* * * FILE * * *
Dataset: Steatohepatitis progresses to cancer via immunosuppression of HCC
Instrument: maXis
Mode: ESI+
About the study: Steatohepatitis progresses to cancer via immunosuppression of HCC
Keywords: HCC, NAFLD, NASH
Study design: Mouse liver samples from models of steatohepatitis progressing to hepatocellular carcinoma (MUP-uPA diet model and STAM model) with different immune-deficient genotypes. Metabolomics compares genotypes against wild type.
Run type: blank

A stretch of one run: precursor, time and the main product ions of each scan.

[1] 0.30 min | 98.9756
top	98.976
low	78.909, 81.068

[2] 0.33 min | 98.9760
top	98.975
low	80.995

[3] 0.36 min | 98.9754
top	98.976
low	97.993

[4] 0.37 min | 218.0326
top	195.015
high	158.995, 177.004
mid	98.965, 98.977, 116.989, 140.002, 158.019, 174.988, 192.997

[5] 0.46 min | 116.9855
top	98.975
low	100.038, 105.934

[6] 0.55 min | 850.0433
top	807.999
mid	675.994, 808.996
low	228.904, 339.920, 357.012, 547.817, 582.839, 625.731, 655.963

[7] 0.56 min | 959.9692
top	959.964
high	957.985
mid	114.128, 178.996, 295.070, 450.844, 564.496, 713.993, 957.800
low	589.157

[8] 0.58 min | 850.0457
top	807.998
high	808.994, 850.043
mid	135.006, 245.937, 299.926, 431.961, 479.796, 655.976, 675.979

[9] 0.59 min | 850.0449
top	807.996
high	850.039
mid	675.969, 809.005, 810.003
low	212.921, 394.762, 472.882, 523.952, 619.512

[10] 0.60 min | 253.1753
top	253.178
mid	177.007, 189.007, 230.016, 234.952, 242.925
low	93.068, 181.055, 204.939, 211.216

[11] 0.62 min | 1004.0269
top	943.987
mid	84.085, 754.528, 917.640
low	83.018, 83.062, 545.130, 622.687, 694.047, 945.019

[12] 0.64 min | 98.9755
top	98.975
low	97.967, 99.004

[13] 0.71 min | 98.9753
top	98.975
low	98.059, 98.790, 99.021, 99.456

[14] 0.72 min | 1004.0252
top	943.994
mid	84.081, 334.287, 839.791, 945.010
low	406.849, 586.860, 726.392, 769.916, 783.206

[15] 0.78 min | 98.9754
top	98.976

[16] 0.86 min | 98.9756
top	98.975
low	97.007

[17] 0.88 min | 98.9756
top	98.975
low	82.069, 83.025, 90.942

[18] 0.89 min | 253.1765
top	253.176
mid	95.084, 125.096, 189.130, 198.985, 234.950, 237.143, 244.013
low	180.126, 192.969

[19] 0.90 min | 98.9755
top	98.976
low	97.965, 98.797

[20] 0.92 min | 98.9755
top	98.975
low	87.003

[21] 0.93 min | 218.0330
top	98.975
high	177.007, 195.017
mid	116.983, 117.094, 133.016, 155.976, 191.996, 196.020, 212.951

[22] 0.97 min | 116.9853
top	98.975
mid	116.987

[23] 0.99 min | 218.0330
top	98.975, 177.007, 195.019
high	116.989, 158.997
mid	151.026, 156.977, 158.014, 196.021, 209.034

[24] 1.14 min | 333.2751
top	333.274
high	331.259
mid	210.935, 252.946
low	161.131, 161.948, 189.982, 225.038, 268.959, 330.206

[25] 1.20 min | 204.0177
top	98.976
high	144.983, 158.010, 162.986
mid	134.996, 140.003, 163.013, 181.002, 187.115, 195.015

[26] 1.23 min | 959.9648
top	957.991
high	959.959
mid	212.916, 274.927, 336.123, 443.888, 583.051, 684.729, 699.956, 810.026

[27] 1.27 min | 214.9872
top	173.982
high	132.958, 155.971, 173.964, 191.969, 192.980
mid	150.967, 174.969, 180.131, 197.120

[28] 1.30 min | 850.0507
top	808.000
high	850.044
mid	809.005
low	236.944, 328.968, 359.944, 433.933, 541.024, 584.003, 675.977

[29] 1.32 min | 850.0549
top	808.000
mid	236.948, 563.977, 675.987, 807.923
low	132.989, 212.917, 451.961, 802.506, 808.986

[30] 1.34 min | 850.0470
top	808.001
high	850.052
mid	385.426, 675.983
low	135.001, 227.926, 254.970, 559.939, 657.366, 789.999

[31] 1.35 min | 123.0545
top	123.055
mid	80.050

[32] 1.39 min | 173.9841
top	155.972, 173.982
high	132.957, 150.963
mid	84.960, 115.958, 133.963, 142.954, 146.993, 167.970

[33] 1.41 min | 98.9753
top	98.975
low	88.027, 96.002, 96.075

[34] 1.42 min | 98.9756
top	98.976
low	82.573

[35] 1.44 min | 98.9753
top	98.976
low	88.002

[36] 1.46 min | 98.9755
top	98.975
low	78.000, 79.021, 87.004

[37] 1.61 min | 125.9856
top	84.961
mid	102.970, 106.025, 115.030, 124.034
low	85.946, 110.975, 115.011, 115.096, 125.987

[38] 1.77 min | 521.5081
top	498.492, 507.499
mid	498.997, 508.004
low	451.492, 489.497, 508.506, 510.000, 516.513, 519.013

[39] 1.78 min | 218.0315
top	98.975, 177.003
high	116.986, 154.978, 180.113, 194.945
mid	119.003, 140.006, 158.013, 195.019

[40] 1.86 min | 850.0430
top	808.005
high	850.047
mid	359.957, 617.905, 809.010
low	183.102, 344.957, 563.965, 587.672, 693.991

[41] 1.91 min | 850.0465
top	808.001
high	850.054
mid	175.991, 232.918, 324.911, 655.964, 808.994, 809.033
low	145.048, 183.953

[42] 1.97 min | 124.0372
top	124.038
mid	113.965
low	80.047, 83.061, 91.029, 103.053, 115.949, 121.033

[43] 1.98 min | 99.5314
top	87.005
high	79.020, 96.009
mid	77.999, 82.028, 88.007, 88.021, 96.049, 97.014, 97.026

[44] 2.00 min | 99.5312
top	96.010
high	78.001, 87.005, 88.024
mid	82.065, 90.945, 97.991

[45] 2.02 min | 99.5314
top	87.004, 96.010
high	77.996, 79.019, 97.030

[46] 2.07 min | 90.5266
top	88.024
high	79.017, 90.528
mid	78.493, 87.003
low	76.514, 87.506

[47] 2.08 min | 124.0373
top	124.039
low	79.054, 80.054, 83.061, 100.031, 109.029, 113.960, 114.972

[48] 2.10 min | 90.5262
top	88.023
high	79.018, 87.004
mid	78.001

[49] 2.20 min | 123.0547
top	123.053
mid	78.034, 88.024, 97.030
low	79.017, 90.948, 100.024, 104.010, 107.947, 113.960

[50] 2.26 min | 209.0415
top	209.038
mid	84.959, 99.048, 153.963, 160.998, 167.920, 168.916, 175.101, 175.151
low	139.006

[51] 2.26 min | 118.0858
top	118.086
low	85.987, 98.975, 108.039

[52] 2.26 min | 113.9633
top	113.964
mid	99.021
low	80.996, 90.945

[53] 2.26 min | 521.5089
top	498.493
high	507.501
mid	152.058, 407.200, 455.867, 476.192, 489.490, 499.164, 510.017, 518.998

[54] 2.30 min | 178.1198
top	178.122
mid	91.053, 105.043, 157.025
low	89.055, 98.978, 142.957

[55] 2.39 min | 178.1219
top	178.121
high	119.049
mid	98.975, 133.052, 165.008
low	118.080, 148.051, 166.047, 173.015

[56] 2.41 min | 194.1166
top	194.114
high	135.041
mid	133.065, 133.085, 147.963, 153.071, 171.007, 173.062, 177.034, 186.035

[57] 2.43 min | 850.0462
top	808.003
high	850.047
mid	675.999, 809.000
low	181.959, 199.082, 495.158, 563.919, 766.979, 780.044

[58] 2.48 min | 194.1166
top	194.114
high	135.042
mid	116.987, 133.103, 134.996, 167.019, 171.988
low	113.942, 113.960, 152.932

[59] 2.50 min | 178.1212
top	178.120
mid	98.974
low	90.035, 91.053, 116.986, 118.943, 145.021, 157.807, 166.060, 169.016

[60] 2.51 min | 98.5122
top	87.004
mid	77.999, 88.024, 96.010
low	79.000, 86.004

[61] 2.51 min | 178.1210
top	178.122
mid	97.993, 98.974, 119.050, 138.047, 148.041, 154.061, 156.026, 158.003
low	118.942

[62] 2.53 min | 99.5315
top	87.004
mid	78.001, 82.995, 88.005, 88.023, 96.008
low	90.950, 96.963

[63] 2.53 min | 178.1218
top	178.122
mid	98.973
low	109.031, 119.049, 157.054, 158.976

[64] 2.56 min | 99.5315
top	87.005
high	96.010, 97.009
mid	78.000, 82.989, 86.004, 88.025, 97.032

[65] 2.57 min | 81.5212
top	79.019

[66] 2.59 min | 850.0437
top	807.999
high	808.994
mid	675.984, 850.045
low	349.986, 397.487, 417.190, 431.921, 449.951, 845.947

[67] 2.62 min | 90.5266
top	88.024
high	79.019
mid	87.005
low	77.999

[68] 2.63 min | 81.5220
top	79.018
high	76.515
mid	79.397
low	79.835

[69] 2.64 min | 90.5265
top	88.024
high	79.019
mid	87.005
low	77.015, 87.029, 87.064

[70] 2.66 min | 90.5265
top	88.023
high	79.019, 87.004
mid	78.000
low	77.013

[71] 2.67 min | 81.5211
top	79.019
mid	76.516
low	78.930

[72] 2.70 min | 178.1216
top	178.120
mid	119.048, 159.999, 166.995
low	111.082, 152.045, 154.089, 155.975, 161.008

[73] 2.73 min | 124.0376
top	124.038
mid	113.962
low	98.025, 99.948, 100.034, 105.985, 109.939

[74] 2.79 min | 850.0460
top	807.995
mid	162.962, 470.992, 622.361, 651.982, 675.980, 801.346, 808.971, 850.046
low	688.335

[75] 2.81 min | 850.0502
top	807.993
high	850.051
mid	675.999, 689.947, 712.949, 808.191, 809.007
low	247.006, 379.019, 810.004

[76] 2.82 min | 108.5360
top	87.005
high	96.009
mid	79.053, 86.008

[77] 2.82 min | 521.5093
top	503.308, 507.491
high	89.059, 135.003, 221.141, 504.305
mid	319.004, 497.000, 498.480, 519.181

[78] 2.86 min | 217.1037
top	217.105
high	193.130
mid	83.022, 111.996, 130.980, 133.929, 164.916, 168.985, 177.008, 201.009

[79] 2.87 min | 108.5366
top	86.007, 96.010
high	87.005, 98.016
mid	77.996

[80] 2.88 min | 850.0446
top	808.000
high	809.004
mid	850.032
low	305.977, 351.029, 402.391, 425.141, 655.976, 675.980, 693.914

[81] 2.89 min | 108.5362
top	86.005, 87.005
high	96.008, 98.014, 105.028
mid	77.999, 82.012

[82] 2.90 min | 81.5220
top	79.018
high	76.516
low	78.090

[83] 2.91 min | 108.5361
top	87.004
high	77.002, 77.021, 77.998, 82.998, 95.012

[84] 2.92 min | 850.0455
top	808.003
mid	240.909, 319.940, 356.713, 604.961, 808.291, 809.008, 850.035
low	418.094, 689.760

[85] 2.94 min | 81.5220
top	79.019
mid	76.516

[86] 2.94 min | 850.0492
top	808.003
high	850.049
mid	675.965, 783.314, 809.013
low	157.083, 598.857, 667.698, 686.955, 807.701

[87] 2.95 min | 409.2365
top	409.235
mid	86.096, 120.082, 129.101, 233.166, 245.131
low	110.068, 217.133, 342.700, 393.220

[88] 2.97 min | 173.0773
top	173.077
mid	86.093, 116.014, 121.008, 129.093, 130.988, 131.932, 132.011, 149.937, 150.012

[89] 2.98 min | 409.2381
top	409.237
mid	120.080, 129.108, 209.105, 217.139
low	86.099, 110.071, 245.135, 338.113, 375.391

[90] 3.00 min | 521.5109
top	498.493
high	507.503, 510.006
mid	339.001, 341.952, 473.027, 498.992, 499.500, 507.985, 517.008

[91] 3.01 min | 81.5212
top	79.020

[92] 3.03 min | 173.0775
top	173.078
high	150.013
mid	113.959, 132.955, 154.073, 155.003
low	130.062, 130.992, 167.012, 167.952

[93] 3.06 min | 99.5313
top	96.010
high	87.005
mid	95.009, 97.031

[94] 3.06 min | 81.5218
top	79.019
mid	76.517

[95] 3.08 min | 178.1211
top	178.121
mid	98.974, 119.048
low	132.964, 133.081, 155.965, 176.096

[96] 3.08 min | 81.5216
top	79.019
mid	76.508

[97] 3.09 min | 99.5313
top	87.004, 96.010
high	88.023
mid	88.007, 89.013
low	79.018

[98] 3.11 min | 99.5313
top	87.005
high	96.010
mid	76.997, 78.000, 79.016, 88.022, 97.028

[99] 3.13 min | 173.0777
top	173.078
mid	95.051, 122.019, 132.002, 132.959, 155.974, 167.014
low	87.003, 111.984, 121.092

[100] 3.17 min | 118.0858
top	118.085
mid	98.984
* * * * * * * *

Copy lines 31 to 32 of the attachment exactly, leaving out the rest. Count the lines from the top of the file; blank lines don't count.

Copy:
high	957.985
mid	114.128, 178.996, 295.070, 450.844, 564.496, 713.993, 957.800